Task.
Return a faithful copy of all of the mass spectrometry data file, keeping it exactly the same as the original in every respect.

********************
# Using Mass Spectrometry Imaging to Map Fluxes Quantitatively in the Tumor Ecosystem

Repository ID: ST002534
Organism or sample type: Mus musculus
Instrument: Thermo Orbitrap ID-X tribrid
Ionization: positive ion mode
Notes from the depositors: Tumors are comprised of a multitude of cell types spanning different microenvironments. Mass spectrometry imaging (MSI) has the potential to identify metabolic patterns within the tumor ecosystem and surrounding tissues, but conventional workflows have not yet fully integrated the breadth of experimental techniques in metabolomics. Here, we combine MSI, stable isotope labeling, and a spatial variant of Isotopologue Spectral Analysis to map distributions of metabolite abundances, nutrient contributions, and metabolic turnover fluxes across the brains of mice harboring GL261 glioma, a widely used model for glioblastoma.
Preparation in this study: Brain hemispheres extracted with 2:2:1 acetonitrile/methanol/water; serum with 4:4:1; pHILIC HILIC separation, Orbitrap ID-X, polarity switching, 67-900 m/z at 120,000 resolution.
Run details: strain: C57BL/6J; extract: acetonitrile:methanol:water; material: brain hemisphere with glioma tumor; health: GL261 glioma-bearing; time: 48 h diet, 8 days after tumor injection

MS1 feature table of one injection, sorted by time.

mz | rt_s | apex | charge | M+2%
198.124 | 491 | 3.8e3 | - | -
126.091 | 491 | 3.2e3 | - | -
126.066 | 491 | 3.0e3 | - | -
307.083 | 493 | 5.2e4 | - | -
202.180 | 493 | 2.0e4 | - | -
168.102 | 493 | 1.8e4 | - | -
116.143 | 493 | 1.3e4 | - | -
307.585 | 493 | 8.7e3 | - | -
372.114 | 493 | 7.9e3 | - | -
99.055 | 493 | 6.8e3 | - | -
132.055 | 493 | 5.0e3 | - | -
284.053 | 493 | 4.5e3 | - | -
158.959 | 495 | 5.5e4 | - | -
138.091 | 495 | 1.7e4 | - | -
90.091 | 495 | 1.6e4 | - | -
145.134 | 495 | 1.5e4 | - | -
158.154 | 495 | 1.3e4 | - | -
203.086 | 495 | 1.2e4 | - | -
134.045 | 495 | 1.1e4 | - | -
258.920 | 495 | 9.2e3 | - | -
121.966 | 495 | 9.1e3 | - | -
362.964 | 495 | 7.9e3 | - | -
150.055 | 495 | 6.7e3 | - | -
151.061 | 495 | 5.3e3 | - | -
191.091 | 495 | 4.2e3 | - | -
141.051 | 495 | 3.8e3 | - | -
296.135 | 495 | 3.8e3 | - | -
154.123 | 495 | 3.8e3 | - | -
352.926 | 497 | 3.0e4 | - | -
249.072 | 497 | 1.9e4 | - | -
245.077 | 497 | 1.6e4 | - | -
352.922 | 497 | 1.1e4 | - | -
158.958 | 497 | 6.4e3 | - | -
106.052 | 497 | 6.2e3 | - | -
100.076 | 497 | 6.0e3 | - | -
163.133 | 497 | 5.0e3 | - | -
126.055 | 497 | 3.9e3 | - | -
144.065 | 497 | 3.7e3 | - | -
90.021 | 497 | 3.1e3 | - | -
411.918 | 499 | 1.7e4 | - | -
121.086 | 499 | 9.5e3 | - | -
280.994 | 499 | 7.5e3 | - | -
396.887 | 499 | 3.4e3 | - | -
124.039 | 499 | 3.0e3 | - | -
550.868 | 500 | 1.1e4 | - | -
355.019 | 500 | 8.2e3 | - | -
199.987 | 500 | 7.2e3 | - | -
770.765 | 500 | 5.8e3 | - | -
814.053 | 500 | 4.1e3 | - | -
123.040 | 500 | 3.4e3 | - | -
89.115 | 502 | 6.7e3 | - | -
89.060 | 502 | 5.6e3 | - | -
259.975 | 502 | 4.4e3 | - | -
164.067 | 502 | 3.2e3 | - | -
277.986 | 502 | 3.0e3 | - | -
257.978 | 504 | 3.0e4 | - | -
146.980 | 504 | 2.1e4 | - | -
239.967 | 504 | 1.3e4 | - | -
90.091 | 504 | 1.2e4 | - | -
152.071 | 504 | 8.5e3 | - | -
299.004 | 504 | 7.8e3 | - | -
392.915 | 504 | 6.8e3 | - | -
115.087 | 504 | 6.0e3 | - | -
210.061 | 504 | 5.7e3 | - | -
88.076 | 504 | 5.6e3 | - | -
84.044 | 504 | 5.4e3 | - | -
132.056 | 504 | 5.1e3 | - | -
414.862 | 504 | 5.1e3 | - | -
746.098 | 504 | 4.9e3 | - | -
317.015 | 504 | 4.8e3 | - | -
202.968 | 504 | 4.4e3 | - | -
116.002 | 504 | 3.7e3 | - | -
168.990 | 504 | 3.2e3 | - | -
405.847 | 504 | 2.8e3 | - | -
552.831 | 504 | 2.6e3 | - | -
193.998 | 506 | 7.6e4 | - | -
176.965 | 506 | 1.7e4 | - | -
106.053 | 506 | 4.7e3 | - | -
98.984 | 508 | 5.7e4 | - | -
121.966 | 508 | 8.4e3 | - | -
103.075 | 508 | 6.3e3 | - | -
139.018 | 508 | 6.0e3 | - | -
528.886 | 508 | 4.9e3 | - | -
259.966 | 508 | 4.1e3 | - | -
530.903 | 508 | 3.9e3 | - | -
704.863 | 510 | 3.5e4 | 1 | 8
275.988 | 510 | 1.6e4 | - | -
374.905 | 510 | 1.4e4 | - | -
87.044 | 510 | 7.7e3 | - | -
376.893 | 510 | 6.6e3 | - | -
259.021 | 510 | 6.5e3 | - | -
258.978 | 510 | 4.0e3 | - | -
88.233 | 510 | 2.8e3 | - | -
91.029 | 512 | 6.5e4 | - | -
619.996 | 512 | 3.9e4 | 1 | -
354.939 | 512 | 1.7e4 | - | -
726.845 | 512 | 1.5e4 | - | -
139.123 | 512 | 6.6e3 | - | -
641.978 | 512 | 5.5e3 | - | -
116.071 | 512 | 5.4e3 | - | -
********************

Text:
# Using Mass Spectrometry Imaging to Map Fluxes Quantitatively in the Tumor Ecosystem

Repository ID: ST002534
Organism or sample type: Mus musculus
Instrument: Thermo Orbitrap ID-X tribrid
Ionization: positive ion mode
Notes from the depositors: Tumors are comprised of a multitude of cell types spanning different microenvironments. Mass spectrometry imaging (MSI) has the potential to identify metabolic patterns within the tumor ecosystem and surrounding tissues, but conventional workflows have not yet fully integrated the breadth of experimental techniques in metabolomics. Here, we combine MSI, stable isotope labeling, and a spatial variant of Isotopologue Spectral Analysis to map distributions of metabolite abundances, nutrient contributions, and metabolic turnover fluxes across the brains of mice harboring GL261 glioma, a widely used model for glioblastoma.
Preparation in this study: Brain hemispheres extracted with 2:2:1 acetonitrile/methanol/water; serum with 4:4:1; pHILIC HILIC separation, Orbitrap ID-X, polarity switching, 67-900 m/z at 120,000 resolution.
Run details: strain: C57BL/6J; extract: acetonitrile:methanol:water; material: brain hemisphere with glioma tumor; health: GL261 glioma-bearing; time: 48 h diet, 8 days after tumor injection

MS1 feature table of one injection, sorted by time.

mz | rt_s | apex | charge | M+2%
198.124 | 491 | 3.8e3 | - | -
126.091 | 491 | 3.2e3 | - | -
126.066 | 491 | 3.0e3 | - | -
307.083 | 493 | 5.2e4 | - | -
202.180 | 493 | 2.0e4 | - | -
168.102 | 493 | 1.8e4 | - | -
116.143 | 493 | 1.3e4 | - | -
307.585 | 493 | 8.7e3 | - | -
372.114 | 493 | 7.9e3 | - | -
99.055 | 493 | 6.8e3 | - | -
132.055 | 493 | 5.0e3 | - | -
284.053 | 493 | 4.5e3 | - | -
158.959 | 495 | 5.5e4 | - | -
138.091 | 495 | 1.7e4 | - | -
90.091 | 495 | 1.6e4 | - | -
145.134 | 495 | 1.5e4 | - | -
158.154 | 495 | 1.3e4 | - | -
203.086 | 495 | 1.2e4 | - | -
134.045 | 495 | 1.1e4 | - | -
258.920 | 495 | 9.2e3 | - | -
121.966 | 495 | 9.1e3 | - | -
362.964 | 495 | 7.9e3 | - | -
150.055 | 495 | 6.7e3 | - | -
151.061 | 495 | 5.3e3 | - | -
191.091 | 495 | 4.2e3 | - | -
141.051 | 495 | 3.8e3 | - | -
296.135 | 495 | 3.8e3 | - | -
154.123 | 495 | 3.8e3 | - | -
352.926 | 497 | 3.0e4 | - | -
249.072 | 497 | 1.9e4 | - | -
245.077 | 497 | 1.6e4 | - | -
352.922 | 497 | 1.1e4 | - | -
158.958 | 497 | 6.4e3 | - | -
106.052 | 497 | 6.2e3 | - | -
100.076 | 497 | 6.0e3 | - | -
163.133 | 497 | 5.0e3 | - | -
126.055 | 497 | 3.9e3 | - | -
144.065 | 497 | 3.7e3 | - | -
90.021 | 497 | 3.1e3 | - | -
411.918 | 499 | 1.7e4 | - | -
121.086 | 499 | 9.5e3 | - | -
280.994 | 499 | 7.5e3 | - | -
396.887 | 499 | 3.4e3 | - | -
124.039 | 499 | 3.0e3 | - | -
550.868 | 500 | 1.1e4 | - | -
355.019 | 500 | 8.2e3 | - | -
199.987 | 500 | 7.2e3 | - | -
770.765 | 500 | 5.8e3 | - | -
814.053 | 500 | 4.1e3 | - | -
123.040 | 500 | 3.4e3 | - | -
89.115 | 502 | 6.7e3 | - | -
89.060 | 502 | 5.6e3 | - | -
259.975 | 502 | 4.4e3 | - | -
164.067 | 502 | 3.2e3 | - | -
277.986 | 502 | 3.0e3 | - | -
257.978 | 504 | 3.0e4 | - | -
146.980 | 504 | 2.1e4 | - | -
239.967 | 504 | 1.3e4 | - | -
90.091 | 504 | 1.2e4 | - | -
152.071 | 504 | 8.5e3 | - | -
299.004 | 504 | 7.8e3 | - | -
392.915 | 504 | 6.8e3 | - | -
115.087 | 504 | 6.0e3 | - | -
210.061 | 504 | 5.7e3 | - | -
88.076 | 504 | 5.6e3 | - | -
84.044 | 504 | 5.4e3 | - | -
132.056 | 504 | 5.1e3 | - | -
414.862 | 504 | 5.1e3 | - | -
746.098 | 504 | 4.9e3 | - | -
317.015 | 504 | 4.8e3 | - | -
202.968 | 504 | 4.4e3 | - | -
116.002 | 504 | 3.7e3 | - | -
168.990 | 504 | 3.2e3 | - | -
405.847 | 504 | 2.8e3 | - | -
552.831 | 504 | 2.6e3 | - | -
193.998 | 506 | 7.6e4 | - | -
176.965 | 506 | 1.7e4 | - | -
106.053 | 506 | 4.7e3 | - | -
98.984 | 508 | 5.7e4 | - | -
121.966 | 508 | 8.4e3 | - | -
103.075 | 508 | 6.3e3 | - | -
139.018 | 508 | 6.0e3 | - | -
528.886 | 508 | 4.9e3 | - | -
259.966 | 508 | 4.1e3 | - | -
530.903 | 508 | 3.9e3 | - | -
704.863 | 510 | 3.5e4 | 1 | 8
275.988 | 510 | 1.6e4 | - | -
374.905 | 510 | 1.4e4 | - | -
87.044 | 510 | 7.7e3 | - | -
376.893 | 510 | 6.6e3 | - | -
259.021 | 510 | 6.5e3 | - | -
258.978 | 510 | 4.0e3 | - | -
88.233 | 510 | 2.8e3 | - | -
91.029 | 512 | 6.5e4 | - | -
619.996 | 512 | 3.9e4 | 1 | -
354.939 | 512 | 1.7e4 | - | -
726.845 | 512 | 1.5e4 | - | -
139.123 | 512 | 6.6e3 | - | -
641.978 | 512 | 5.5e3 | - | -
116.071 | 512 | 5.4e3 | - | -